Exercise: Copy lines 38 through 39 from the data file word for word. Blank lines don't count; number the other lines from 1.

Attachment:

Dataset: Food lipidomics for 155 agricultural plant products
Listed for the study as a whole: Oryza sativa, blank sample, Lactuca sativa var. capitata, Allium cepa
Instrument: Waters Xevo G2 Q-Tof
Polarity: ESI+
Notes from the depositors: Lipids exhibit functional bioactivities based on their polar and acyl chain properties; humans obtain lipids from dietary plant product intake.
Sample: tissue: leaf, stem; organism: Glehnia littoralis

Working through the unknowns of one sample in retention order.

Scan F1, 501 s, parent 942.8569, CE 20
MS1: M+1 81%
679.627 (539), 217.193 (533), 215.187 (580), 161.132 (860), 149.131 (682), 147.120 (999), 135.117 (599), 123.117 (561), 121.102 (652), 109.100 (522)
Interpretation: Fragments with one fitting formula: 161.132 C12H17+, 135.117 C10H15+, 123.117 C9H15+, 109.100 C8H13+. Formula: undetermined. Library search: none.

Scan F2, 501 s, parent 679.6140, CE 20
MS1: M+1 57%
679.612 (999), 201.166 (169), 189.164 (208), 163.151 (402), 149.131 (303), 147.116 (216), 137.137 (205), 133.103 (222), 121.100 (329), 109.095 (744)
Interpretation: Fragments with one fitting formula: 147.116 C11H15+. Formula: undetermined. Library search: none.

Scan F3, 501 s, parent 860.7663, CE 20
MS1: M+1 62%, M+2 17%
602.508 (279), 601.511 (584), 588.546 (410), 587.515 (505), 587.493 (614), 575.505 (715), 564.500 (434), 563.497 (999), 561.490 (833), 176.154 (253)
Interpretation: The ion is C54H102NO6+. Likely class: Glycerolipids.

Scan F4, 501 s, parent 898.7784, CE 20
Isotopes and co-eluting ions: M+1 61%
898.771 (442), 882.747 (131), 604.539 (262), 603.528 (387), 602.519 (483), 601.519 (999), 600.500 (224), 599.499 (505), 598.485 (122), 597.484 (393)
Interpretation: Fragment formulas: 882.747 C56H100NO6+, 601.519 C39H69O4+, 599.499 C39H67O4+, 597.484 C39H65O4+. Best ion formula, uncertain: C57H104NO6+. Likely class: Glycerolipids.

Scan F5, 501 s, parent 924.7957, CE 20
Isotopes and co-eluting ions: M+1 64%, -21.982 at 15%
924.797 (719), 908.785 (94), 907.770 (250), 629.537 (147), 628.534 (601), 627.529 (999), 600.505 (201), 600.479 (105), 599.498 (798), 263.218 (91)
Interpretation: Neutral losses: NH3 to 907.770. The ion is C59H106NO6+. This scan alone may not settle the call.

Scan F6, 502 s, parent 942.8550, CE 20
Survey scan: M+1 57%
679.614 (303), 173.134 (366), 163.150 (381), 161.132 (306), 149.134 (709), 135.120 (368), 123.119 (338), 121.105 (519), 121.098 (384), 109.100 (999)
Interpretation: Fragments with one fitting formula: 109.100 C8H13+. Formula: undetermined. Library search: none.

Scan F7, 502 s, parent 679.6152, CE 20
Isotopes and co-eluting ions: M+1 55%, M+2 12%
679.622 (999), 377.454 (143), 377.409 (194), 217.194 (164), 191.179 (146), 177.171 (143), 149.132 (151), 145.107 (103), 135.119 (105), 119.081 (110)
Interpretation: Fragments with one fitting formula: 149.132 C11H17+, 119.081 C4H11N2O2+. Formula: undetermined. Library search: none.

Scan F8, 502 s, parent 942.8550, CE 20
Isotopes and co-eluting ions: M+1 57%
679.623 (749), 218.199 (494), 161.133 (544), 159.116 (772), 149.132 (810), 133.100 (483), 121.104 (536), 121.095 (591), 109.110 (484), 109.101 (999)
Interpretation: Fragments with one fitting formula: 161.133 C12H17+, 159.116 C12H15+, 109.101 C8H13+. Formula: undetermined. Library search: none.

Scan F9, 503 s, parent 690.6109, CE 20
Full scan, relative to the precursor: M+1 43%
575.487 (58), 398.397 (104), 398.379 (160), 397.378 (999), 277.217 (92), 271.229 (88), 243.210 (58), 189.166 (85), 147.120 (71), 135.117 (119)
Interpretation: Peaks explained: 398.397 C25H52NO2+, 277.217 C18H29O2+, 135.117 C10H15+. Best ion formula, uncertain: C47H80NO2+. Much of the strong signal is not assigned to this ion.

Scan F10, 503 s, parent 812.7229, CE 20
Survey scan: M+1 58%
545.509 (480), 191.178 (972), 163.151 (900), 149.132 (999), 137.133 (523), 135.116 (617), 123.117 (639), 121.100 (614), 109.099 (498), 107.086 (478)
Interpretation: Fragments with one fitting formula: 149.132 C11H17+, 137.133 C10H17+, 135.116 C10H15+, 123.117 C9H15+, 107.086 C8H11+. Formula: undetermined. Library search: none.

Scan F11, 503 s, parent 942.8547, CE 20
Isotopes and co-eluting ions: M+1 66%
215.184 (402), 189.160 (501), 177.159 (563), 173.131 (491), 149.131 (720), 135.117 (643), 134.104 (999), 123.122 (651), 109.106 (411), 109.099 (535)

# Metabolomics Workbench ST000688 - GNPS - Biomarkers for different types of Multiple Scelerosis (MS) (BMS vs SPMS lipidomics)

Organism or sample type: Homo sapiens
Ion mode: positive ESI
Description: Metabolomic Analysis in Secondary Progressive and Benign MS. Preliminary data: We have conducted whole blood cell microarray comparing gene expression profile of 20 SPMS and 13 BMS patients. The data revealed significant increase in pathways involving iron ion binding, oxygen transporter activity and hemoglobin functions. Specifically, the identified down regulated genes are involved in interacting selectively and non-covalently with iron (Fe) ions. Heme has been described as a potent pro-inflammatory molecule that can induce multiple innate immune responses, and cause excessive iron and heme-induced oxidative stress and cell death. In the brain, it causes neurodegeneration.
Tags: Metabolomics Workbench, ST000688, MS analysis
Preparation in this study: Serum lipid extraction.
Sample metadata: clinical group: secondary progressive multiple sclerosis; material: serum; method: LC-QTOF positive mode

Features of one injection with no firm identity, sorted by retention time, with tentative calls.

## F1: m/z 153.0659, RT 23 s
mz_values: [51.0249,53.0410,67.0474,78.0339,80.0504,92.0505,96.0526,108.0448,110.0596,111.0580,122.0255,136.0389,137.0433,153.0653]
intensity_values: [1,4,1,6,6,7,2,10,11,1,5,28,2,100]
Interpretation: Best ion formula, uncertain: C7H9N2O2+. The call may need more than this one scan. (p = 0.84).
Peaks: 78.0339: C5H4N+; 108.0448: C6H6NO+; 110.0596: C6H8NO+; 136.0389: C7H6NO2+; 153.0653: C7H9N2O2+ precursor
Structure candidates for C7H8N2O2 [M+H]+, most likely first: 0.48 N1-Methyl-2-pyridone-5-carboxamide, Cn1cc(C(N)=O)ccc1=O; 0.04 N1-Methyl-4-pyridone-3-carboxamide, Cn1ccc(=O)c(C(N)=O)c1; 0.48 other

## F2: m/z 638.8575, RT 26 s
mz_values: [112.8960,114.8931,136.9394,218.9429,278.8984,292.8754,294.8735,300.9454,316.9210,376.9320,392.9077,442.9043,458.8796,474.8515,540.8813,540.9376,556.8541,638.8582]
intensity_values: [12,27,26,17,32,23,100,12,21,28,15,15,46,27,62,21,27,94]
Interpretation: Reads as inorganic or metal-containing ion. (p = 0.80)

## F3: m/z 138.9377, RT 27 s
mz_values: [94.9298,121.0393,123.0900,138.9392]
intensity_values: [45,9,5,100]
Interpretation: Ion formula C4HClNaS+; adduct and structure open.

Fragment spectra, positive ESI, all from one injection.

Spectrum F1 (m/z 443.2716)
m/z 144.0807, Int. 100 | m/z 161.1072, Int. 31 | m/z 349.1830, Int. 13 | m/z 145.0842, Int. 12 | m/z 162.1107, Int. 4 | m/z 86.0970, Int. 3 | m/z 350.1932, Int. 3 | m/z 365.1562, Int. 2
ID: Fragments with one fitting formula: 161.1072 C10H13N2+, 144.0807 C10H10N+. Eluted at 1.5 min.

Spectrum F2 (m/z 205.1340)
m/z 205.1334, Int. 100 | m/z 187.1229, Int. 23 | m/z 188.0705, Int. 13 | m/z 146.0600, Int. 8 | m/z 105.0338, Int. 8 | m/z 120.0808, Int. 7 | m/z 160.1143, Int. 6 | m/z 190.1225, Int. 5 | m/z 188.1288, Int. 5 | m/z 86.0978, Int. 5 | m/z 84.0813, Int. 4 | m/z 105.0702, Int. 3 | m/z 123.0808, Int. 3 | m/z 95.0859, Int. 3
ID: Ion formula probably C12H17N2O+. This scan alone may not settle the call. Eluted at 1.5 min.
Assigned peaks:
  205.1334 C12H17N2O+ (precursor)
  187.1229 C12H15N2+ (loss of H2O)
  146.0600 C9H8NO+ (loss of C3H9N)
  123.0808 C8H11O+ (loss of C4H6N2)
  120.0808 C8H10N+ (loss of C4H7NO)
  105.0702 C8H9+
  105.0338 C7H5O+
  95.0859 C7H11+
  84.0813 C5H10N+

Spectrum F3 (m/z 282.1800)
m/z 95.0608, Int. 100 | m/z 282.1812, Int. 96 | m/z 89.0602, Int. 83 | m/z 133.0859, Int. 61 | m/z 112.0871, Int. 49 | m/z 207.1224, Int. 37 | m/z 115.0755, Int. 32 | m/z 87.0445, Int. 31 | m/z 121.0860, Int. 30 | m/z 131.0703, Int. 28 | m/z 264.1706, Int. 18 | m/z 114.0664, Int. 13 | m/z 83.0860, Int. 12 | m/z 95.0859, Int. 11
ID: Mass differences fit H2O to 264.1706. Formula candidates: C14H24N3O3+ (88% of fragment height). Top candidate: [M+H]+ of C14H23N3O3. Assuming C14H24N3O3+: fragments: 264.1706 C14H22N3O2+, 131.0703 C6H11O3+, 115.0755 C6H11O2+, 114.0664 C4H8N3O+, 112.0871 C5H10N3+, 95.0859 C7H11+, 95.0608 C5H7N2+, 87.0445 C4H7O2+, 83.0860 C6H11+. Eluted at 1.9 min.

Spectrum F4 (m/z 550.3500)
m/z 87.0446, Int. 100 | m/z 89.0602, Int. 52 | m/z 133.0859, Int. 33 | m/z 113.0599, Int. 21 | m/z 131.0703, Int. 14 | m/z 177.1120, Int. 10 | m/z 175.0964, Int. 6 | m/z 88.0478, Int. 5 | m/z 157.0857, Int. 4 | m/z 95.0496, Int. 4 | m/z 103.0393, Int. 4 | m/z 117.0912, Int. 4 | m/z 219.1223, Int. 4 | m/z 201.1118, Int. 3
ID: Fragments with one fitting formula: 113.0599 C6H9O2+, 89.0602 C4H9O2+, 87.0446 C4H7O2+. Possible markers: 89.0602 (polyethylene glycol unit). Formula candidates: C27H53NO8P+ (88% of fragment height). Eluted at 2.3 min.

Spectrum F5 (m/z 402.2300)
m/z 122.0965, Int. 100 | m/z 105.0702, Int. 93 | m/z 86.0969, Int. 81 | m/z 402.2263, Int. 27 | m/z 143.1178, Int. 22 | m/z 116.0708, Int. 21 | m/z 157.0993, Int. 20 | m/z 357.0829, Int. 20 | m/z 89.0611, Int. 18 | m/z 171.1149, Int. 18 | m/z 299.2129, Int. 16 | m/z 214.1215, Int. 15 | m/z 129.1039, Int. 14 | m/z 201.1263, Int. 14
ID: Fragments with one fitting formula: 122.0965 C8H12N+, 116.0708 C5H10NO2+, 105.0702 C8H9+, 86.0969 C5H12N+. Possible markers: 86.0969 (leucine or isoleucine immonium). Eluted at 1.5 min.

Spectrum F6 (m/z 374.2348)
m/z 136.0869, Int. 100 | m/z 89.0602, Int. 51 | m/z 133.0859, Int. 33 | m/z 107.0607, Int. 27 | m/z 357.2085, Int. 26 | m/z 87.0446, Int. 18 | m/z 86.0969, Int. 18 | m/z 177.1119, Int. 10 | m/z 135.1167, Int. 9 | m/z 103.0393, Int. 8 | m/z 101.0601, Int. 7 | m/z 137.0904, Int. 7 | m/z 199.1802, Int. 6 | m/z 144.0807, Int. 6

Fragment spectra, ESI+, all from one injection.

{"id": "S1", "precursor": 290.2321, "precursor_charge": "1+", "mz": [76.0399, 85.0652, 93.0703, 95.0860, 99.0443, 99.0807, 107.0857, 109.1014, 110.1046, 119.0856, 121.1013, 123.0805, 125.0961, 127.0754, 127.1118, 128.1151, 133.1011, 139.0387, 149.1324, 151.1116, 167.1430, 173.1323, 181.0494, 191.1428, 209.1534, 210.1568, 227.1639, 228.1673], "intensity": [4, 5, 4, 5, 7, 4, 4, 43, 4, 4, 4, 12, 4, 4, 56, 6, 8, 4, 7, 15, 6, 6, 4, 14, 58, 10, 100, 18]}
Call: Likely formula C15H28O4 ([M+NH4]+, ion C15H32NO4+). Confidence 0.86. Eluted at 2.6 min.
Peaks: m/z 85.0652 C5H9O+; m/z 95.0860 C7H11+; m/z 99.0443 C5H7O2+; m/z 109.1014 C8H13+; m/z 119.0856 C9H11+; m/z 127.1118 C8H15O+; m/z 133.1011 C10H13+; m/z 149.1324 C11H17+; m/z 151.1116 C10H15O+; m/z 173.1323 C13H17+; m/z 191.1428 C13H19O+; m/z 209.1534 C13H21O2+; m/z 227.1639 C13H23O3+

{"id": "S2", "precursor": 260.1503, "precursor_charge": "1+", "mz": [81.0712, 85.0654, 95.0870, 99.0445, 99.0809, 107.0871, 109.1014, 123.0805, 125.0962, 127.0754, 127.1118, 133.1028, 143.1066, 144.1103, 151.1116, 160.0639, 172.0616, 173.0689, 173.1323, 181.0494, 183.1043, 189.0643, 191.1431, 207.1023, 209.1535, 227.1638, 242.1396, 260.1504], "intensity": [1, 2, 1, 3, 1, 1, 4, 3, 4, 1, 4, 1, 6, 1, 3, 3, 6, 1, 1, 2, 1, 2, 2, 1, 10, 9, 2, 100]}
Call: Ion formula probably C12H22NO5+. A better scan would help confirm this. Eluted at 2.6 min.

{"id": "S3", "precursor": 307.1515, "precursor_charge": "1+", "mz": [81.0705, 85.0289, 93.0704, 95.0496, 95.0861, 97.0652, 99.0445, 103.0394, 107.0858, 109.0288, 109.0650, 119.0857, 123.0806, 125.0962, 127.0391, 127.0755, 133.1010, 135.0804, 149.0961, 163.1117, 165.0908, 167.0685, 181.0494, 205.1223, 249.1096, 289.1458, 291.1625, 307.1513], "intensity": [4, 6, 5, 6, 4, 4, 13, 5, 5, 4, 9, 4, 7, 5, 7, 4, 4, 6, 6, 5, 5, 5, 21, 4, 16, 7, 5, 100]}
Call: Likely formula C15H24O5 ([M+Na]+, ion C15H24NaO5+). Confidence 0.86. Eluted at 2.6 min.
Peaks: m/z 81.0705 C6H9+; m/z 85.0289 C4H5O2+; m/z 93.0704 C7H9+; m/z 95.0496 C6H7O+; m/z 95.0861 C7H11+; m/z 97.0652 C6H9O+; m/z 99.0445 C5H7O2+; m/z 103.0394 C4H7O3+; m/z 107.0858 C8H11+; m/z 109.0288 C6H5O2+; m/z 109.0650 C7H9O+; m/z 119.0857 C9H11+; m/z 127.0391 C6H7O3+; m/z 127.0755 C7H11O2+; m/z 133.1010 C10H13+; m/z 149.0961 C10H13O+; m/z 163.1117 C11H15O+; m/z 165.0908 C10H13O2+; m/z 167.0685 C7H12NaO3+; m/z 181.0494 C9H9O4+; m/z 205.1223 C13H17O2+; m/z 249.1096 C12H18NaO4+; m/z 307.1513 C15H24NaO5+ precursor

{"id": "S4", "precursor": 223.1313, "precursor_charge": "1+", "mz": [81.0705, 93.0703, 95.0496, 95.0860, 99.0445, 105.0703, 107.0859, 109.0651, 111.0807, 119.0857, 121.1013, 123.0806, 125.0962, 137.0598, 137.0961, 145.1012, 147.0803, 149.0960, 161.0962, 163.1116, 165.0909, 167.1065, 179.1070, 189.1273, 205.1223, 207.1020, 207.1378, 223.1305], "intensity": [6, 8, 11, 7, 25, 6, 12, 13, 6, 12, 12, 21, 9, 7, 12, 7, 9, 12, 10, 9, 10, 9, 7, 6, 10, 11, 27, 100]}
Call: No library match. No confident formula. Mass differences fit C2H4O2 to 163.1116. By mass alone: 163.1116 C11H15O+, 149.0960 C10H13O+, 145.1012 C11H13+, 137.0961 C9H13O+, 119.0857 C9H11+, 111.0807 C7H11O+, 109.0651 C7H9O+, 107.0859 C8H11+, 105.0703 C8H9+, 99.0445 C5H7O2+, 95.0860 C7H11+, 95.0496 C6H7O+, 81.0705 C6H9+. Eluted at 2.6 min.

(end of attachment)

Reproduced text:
679.623 (749), 218.199 (494), 161.133 (544), 159.116 (772), 149.132 (810), 133.100 (483), 121.104 (536), 121.095 (591), 109.110 (484), 109.101 (999)
Interpretation: Fragments with one fitting formula: 161.133 C12H17+, 159.116 C12H15+, 109.101 C8H13+. Formula: undetermined. Library search: none.